Marvel's Secret Invasion, which will loosely adapt the comic book miniseries of the same name and stars Samuel L. Jackson in Nick Fury's biggest role yet, has found its directors. Let Him Go's Thomas Bezucha and Ali Selim, who worked on Hulu's The Looming Tower, have reportedly been hired on to direct the series. As ever, Marvel and Disney are mum on the details of upcoming projects, but the Secret Invasion comic book series centers on the shapeshifting Skrulls, who have infiltrated Earth by going into deep cover, sometimes impersonating key Marvel Universe figures for years before being discovered. Nick Fury, if his post-credits appearance in Spider-Man: Far From Home is to be believed, appears to be one of those replaced.
Olivia Colman, Emilia Clarke, and Kingsley Ben-Adir have all recently joined a cast which also includes Captain Marvel's Ben Mendelsohn. It remains to be seen how the story will change, given the Skrulls' somewhat less menacing presence in the Marvel Cinematic Universe than they have in the comics.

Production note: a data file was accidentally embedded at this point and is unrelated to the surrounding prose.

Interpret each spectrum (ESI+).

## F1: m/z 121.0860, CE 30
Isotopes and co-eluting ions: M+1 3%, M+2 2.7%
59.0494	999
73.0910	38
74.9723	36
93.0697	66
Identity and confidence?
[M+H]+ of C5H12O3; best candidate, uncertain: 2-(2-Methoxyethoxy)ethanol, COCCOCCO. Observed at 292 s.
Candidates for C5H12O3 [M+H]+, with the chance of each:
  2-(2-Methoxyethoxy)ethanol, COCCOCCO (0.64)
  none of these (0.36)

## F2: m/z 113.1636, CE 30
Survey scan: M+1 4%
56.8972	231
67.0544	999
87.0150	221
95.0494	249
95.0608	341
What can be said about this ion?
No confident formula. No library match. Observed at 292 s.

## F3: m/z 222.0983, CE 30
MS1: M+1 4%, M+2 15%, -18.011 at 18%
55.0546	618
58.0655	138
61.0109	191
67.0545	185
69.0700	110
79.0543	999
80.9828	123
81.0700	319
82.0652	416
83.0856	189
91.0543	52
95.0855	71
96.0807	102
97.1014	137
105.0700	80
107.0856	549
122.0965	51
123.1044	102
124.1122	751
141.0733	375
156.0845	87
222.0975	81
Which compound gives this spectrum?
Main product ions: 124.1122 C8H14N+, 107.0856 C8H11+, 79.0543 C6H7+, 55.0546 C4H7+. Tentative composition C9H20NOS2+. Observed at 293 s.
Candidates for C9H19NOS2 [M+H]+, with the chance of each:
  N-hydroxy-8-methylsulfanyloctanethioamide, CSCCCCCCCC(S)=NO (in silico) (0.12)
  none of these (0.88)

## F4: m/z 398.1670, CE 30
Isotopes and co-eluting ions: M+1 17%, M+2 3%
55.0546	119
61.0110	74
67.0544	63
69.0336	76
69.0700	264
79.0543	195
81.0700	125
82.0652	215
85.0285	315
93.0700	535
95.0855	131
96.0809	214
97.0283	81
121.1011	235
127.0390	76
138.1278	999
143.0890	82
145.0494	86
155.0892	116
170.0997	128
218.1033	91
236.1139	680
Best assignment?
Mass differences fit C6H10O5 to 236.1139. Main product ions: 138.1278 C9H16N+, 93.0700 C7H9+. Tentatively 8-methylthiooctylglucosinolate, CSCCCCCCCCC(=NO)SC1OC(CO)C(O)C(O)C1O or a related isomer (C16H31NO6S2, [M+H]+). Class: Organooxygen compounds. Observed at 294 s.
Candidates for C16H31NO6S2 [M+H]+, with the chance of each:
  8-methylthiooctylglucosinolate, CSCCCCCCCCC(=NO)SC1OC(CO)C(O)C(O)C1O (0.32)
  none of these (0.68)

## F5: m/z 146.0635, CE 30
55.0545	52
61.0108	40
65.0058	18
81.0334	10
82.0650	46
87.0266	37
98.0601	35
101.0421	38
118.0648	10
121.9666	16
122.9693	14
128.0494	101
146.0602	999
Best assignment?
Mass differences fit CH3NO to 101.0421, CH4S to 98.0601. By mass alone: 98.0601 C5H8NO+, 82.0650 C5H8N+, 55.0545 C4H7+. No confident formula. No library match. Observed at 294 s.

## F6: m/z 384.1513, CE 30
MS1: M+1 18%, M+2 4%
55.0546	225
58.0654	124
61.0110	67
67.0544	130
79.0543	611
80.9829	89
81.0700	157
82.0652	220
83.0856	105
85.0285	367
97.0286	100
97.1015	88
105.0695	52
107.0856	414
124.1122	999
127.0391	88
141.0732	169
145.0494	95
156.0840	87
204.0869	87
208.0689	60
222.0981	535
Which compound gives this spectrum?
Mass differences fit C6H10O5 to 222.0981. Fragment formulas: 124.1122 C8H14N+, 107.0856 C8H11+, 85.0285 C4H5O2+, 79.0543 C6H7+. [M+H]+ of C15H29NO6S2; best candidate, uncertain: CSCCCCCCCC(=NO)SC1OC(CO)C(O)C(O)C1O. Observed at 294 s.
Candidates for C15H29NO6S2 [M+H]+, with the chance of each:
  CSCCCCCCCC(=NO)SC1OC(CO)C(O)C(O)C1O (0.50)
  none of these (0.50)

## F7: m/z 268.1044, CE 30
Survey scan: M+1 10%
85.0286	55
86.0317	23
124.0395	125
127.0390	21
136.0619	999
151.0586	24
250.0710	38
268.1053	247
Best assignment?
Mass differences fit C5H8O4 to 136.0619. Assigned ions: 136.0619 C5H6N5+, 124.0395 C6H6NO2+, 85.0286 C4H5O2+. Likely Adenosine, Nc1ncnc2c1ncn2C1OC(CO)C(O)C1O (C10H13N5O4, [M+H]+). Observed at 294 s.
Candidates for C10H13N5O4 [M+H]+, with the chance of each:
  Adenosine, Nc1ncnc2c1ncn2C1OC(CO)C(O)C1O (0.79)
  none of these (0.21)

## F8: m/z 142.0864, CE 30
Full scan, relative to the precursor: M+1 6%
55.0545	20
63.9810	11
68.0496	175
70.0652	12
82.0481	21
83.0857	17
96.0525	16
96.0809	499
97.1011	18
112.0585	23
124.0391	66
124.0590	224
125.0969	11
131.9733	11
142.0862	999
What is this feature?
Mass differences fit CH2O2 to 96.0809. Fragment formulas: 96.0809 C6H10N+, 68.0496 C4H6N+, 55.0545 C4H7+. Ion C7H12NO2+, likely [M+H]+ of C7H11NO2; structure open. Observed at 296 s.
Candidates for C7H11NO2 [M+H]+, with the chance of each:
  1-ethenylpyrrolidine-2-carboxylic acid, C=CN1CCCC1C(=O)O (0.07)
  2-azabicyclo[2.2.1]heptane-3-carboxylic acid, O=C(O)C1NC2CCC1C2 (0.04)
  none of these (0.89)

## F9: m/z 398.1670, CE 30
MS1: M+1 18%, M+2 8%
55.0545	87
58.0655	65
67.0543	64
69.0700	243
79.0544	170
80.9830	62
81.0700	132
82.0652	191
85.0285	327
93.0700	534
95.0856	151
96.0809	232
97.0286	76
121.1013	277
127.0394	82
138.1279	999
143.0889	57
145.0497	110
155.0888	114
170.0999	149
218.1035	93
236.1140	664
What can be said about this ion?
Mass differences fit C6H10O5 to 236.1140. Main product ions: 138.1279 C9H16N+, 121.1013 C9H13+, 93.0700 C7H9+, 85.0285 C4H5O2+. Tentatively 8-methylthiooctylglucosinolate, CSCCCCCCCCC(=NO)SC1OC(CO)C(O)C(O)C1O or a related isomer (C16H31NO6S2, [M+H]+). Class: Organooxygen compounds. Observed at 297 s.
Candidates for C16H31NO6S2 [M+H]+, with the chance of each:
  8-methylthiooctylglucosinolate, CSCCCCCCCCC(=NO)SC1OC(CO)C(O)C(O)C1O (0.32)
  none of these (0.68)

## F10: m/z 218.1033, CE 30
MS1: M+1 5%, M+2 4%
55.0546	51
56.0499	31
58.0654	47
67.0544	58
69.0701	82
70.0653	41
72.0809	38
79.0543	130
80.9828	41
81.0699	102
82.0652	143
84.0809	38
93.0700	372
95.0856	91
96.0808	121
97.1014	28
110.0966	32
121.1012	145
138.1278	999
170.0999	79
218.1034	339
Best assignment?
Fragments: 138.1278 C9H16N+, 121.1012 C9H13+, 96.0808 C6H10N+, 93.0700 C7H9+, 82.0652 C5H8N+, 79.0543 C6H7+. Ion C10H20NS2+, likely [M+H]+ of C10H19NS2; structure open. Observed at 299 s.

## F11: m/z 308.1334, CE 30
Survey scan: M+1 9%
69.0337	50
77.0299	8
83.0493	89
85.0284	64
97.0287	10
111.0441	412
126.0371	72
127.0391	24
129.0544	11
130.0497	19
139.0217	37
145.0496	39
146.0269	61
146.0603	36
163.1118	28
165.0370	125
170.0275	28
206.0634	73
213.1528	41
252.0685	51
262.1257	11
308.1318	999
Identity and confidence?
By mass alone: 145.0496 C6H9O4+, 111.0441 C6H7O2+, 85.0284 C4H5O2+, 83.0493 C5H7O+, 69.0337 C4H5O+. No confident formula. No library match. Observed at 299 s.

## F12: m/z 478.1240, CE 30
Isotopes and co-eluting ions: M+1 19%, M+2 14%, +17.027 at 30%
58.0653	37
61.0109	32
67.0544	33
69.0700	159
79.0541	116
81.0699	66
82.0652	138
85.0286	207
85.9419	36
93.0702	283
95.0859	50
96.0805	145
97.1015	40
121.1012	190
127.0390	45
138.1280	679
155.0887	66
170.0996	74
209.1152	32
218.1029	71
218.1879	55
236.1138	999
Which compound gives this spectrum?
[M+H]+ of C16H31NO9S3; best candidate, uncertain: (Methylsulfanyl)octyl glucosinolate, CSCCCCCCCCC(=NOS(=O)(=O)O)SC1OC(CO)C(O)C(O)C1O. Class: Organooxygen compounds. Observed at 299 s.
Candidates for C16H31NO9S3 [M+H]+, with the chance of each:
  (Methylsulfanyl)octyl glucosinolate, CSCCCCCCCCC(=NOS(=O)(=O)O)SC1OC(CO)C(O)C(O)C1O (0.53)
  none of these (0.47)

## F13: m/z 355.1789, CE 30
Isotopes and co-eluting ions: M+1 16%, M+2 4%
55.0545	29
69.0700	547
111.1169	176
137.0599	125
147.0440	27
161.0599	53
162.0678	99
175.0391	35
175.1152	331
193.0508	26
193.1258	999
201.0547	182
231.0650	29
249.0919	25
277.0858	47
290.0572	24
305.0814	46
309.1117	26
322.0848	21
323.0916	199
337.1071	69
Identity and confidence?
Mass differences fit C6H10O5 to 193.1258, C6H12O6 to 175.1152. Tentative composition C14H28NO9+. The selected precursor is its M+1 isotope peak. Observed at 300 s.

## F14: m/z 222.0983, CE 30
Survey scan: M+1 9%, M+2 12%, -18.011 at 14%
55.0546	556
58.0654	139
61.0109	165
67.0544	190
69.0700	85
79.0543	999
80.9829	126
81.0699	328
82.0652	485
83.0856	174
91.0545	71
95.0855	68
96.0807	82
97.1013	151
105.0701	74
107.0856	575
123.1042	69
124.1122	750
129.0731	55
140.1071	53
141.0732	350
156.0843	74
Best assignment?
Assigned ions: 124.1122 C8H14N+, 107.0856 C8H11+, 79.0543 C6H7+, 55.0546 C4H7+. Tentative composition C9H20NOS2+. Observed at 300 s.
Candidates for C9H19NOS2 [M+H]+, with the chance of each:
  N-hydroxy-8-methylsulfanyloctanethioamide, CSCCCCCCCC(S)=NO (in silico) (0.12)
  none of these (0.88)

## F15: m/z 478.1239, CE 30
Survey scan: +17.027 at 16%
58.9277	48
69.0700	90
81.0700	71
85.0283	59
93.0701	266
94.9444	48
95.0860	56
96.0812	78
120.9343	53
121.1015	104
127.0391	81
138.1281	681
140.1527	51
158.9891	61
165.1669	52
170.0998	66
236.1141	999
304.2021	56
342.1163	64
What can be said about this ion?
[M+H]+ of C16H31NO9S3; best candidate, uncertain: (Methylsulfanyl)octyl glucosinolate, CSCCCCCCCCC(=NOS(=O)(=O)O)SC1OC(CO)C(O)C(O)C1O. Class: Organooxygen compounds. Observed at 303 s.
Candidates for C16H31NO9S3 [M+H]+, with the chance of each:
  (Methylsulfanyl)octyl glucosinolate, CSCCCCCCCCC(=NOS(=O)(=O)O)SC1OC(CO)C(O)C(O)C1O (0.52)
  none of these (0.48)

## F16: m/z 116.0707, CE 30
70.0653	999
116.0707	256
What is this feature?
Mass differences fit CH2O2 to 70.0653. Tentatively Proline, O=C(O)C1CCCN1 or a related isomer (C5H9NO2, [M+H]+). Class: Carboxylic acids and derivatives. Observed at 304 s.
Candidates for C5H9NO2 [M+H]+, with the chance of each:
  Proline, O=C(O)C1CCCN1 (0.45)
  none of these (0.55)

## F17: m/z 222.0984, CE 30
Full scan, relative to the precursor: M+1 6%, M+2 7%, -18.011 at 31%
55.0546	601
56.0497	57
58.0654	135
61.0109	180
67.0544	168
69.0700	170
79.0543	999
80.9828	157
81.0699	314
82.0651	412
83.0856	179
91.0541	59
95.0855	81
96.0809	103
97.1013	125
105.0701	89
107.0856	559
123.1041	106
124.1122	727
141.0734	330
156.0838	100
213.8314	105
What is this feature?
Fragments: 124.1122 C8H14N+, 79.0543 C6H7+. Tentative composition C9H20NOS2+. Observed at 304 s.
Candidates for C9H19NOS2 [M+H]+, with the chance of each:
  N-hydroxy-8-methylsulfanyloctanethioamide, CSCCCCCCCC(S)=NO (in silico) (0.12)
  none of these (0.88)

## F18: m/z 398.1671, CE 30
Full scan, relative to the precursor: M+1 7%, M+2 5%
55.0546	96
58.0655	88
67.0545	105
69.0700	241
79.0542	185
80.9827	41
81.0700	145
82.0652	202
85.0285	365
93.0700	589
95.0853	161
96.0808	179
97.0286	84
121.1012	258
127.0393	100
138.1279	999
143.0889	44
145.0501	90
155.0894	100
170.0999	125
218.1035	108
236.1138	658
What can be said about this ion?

Given the hysteria and fan theories that have circled WandaVision and The Falcon and the Winter Soldier week to week, it seems likely that MCU fans are going to have a field day speculating about which heroes and villains may have been replaced by Skrulls in the years since Captain Marvel first brought the alien race to Earth. While it is unlikely that Marvel will make any major changes to its cinematic canon via Secret Invasion, though, the only candidates we can probably say for sure are who they say they are, are the ones who have been deemed worthy to lift Mjolnir.
Mr.Robot's Kyle Bradstreet serves as a producer on the series, which is set to begin filming in Europe later this year. Secret Invasion is expected to be a six-episode event miniseries, but it is not yet clear how the directorial tasks will break down for the two filmmakers. Expect more details on that after the series goes into production.
Marvel's TV series on Disney+ are not relying on traditional showrunners to keep thing straight, instead using a more film-influenced model that puts more control in the hands of the directors, who remain on for all or most of the season. Most episodic television works the other way, with producers having the final say because the directors are hired guns who come and go week-to-week.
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